OICETS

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Optical Inter-orbit Communications Engineering Test Satellite
Names OICETS, Kirari
Mission type Technology demonstration
Operator JAXA
COSPAR ID 2005-031A
SATCAT no. 28809
Website global.jaxa.jp/projects/sat/oicets/index.html
Mission duration Planned: 1 year
Final: 4 years, 1 month
Spacecraft properties
Manufacturer Toshiba
Launch mass 570 kg (1,260 lb)
Dimensions 0.78 × 1.1 × 1.5 m (2.6 × 3.6 × 4.9 ft)
Start of mission
Launch date 23 August 2005, 21:10 (2005-08-23UTC21:10) UTC[1]
Rocket Dnepr[2]
Launch site Baikonur Pad 109/95[2]
End of mission
Disposal Decommissioned
Deactivated 24 September 2009, 05:48 (2009-09-24UTC05:49) UTC[3]
Orbital parameters
Reference system Geocentric
Regime Low Earth
Eccentricity 0.00107
Perigee 597 km (371 mi)
Apogee 612 km (380 mi)
Inclination 97.8°
Period 96.8 minutes
Epoch 23 August 2005, 17:10:00 UTC[1]

The Optical Inter-orbit Communications Engineering Test Satellite (OICETS), also called Kirari, is an experimental satellite launched by JAXA to demonstrate interorbital communication between satellites through optical (laser) means. OICETS was originally slated for a launch on the second J-I launcher. Due to problems with this launcher, the launch had to be put on hold. Using the H-IIA was out of question: it would be overkill to use this model to send a 570 kilograms (1,260 lb) satellite into low Earth orbit, and there was no budget for another H-IIA launch. Finally, in order to be able to perform the tests during the lifetime of the European Artemis satellite, OICETS was successfully launched on a Dnepr rocket.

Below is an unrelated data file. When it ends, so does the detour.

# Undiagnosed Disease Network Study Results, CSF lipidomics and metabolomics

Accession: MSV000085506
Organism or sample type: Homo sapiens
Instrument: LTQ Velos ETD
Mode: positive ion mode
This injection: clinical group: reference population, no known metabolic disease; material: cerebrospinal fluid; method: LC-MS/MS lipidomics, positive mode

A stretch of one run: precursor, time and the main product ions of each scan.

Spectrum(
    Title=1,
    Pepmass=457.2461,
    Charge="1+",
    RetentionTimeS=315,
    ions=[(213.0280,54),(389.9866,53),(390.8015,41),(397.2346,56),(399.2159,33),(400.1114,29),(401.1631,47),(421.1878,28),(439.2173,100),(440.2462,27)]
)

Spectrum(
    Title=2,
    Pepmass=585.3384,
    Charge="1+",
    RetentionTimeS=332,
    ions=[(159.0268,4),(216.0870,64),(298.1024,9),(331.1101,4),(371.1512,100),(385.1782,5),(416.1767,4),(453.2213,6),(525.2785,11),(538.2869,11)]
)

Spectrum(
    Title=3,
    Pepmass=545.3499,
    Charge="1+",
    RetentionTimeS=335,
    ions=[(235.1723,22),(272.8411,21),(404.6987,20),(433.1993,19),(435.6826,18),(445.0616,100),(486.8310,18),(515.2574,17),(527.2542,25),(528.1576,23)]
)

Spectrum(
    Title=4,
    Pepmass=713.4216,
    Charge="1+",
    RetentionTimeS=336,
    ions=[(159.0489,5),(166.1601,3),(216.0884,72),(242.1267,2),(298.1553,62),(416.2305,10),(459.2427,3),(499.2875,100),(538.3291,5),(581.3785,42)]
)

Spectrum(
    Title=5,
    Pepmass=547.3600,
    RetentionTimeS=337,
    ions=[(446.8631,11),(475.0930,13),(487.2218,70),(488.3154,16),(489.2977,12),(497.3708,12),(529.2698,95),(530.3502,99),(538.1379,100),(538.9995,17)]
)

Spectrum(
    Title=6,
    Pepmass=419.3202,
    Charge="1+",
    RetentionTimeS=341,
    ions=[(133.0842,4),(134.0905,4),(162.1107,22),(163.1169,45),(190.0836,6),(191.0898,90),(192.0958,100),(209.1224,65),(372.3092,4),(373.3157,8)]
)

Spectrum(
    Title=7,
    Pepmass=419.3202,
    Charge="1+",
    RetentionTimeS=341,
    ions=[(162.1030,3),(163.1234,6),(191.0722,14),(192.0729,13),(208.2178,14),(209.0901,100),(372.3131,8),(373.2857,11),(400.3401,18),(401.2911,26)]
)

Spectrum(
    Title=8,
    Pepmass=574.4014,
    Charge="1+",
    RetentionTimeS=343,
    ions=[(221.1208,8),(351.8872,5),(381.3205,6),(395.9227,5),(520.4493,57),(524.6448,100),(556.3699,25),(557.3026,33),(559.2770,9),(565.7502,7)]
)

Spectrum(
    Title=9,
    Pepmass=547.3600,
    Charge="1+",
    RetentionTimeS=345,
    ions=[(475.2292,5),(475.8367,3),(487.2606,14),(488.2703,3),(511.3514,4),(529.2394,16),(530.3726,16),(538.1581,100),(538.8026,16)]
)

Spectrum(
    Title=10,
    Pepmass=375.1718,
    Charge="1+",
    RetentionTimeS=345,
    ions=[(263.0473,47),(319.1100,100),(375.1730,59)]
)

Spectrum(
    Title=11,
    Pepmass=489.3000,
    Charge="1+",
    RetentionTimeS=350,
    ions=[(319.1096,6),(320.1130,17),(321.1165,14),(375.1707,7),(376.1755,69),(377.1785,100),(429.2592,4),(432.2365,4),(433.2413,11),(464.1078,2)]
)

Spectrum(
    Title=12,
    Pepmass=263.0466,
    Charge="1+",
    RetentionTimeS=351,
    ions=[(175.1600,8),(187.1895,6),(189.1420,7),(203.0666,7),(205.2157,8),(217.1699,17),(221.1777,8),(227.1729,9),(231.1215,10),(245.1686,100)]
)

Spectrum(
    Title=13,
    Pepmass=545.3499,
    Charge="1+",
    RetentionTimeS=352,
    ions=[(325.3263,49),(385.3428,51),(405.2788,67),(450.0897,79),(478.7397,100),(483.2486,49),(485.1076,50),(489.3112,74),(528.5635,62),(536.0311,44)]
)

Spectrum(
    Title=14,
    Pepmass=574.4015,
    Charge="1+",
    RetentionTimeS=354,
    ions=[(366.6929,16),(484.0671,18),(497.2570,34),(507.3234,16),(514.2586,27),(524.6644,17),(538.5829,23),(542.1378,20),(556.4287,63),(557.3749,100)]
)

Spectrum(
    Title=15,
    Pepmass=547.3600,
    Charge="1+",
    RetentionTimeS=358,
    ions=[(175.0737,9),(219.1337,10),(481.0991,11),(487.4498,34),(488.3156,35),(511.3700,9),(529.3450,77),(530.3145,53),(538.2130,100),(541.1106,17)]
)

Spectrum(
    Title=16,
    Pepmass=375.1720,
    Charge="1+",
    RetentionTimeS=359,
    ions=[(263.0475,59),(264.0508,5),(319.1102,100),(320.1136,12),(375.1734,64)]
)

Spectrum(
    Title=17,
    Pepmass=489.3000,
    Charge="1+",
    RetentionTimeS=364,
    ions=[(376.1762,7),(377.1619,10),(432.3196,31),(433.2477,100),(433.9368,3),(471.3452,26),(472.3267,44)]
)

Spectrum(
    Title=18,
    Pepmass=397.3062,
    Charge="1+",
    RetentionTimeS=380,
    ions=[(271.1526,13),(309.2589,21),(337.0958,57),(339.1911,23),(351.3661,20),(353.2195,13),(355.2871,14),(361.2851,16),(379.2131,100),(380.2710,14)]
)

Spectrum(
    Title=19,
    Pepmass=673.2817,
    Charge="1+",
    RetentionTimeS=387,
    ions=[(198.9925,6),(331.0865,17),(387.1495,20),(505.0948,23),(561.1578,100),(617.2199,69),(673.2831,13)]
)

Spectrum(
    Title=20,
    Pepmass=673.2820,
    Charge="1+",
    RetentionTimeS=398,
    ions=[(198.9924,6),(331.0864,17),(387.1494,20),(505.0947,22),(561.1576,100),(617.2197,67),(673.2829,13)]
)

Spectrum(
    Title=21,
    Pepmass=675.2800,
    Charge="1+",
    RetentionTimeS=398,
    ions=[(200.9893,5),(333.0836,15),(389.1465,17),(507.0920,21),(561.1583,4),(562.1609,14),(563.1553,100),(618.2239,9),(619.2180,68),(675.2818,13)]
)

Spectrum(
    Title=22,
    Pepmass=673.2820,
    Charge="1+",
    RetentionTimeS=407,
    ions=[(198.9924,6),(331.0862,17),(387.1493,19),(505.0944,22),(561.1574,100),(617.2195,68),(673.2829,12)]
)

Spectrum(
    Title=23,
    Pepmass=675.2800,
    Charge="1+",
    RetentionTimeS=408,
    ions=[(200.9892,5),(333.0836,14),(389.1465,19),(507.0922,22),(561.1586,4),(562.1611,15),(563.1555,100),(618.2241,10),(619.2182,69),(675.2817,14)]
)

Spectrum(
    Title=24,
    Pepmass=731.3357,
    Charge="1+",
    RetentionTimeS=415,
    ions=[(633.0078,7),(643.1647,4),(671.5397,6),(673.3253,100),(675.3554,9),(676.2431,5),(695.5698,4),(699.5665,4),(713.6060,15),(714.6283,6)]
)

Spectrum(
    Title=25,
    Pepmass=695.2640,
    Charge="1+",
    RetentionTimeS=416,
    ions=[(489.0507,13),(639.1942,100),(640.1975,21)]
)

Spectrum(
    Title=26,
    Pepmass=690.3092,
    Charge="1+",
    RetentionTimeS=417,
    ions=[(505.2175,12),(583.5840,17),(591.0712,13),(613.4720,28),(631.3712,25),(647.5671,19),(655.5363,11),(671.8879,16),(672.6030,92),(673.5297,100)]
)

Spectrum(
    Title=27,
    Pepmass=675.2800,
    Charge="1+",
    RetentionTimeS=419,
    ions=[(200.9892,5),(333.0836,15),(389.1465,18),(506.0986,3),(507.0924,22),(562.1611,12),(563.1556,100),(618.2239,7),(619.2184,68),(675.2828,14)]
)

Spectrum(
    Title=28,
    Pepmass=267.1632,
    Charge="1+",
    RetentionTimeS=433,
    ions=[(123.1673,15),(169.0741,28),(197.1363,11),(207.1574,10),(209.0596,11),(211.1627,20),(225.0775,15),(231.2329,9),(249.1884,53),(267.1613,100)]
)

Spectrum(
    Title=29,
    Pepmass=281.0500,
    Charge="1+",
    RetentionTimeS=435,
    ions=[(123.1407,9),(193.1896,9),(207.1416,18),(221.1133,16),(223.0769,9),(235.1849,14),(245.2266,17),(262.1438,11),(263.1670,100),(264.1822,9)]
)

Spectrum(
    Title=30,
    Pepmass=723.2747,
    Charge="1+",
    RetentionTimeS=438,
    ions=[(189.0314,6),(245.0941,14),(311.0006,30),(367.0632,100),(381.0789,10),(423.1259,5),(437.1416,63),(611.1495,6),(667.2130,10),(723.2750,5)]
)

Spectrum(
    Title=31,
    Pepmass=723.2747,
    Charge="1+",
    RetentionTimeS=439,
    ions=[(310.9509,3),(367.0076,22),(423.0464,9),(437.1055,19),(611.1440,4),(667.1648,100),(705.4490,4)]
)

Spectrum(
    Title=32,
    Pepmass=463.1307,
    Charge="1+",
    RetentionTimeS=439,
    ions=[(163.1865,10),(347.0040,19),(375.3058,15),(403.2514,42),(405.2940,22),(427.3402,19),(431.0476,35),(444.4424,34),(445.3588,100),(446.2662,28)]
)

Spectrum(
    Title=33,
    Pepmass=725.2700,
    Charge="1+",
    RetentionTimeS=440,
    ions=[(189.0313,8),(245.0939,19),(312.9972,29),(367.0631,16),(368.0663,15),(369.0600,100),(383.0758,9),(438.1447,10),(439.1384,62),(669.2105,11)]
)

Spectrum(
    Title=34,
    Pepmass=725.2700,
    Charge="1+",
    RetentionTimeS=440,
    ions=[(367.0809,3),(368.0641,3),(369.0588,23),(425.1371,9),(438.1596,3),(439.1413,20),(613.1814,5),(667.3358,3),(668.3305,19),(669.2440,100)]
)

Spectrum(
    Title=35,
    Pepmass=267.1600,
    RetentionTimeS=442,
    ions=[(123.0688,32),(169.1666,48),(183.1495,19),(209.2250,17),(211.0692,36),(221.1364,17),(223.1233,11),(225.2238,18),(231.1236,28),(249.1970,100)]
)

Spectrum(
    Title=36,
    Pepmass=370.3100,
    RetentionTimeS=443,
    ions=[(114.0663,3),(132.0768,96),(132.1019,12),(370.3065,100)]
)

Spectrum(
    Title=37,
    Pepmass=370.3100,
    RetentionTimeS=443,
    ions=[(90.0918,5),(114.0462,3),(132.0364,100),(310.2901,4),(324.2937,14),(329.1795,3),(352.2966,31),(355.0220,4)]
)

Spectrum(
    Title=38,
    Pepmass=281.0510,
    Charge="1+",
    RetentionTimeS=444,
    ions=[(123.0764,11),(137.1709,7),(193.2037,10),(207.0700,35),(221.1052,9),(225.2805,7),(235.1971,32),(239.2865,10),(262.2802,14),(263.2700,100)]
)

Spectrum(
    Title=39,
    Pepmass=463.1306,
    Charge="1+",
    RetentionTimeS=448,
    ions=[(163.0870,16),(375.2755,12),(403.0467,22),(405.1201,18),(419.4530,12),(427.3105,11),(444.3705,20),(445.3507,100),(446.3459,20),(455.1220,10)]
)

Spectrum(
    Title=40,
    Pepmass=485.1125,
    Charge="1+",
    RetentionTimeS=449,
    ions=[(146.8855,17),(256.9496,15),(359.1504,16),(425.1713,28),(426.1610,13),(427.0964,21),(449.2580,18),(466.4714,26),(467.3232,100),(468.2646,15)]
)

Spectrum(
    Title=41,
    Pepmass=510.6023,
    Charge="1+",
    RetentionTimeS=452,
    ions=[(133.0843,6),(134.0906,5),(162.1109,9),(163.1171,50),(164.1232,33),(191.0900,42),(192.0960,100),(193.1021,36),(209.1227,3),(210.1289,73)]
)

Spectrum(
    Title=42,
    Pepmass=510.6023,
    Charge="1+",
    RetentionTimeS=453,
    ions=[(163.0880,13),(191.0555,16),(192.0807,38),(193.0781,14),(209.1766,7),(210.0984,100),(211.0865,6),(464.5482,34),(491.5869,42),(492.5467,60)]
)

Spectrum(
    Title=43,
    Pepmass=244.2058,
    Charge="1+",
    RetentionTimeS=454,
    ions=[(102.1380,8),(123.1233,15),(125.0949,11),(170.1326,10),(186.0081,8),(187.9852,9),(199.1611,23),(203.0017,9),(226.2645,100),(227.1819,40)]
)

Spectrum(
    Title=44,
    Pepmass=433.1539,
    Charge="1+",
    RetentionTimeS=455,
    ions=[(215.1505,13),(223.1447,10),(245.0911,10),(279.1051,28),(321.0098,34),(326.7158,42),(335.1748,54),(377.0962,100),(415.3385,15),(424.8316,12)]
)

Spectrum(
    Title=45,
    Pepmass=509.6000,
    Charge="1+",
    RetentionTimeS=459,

The satellite was decommissioned and its mission terminated on 24 September 2009 at 05:48 UTC.[3]

Achievements[edit]

  • On 9 December 2005, JAXA succeeded in establishing optical links between OICETS and Artemis.
  • During March 2006, a successful link between OICETS and a ground station in Japan was established. This was the first optical links connection between a fixed ground station and an LEO satellite.
  • On 7 June 2006, JAXA established a communication link between OICETS and a mobile ground station operated by the German Aerospace Center (DLR).

Notes[edit]

  1. ^ a b "OICETS - Trajectory Details". National Space Science Data Center. NASA. Retrieved 7 January 2017. 
  2. ^ a b "Kirari". Encyclopedia Astronautica. Retrieved 7 January 2017. 
  3. ^ a b "Kirari: Signals stopped; successful operation ends". JAXA. 24 September 2009. Retrieved 7 January 2017. 

External links[edit]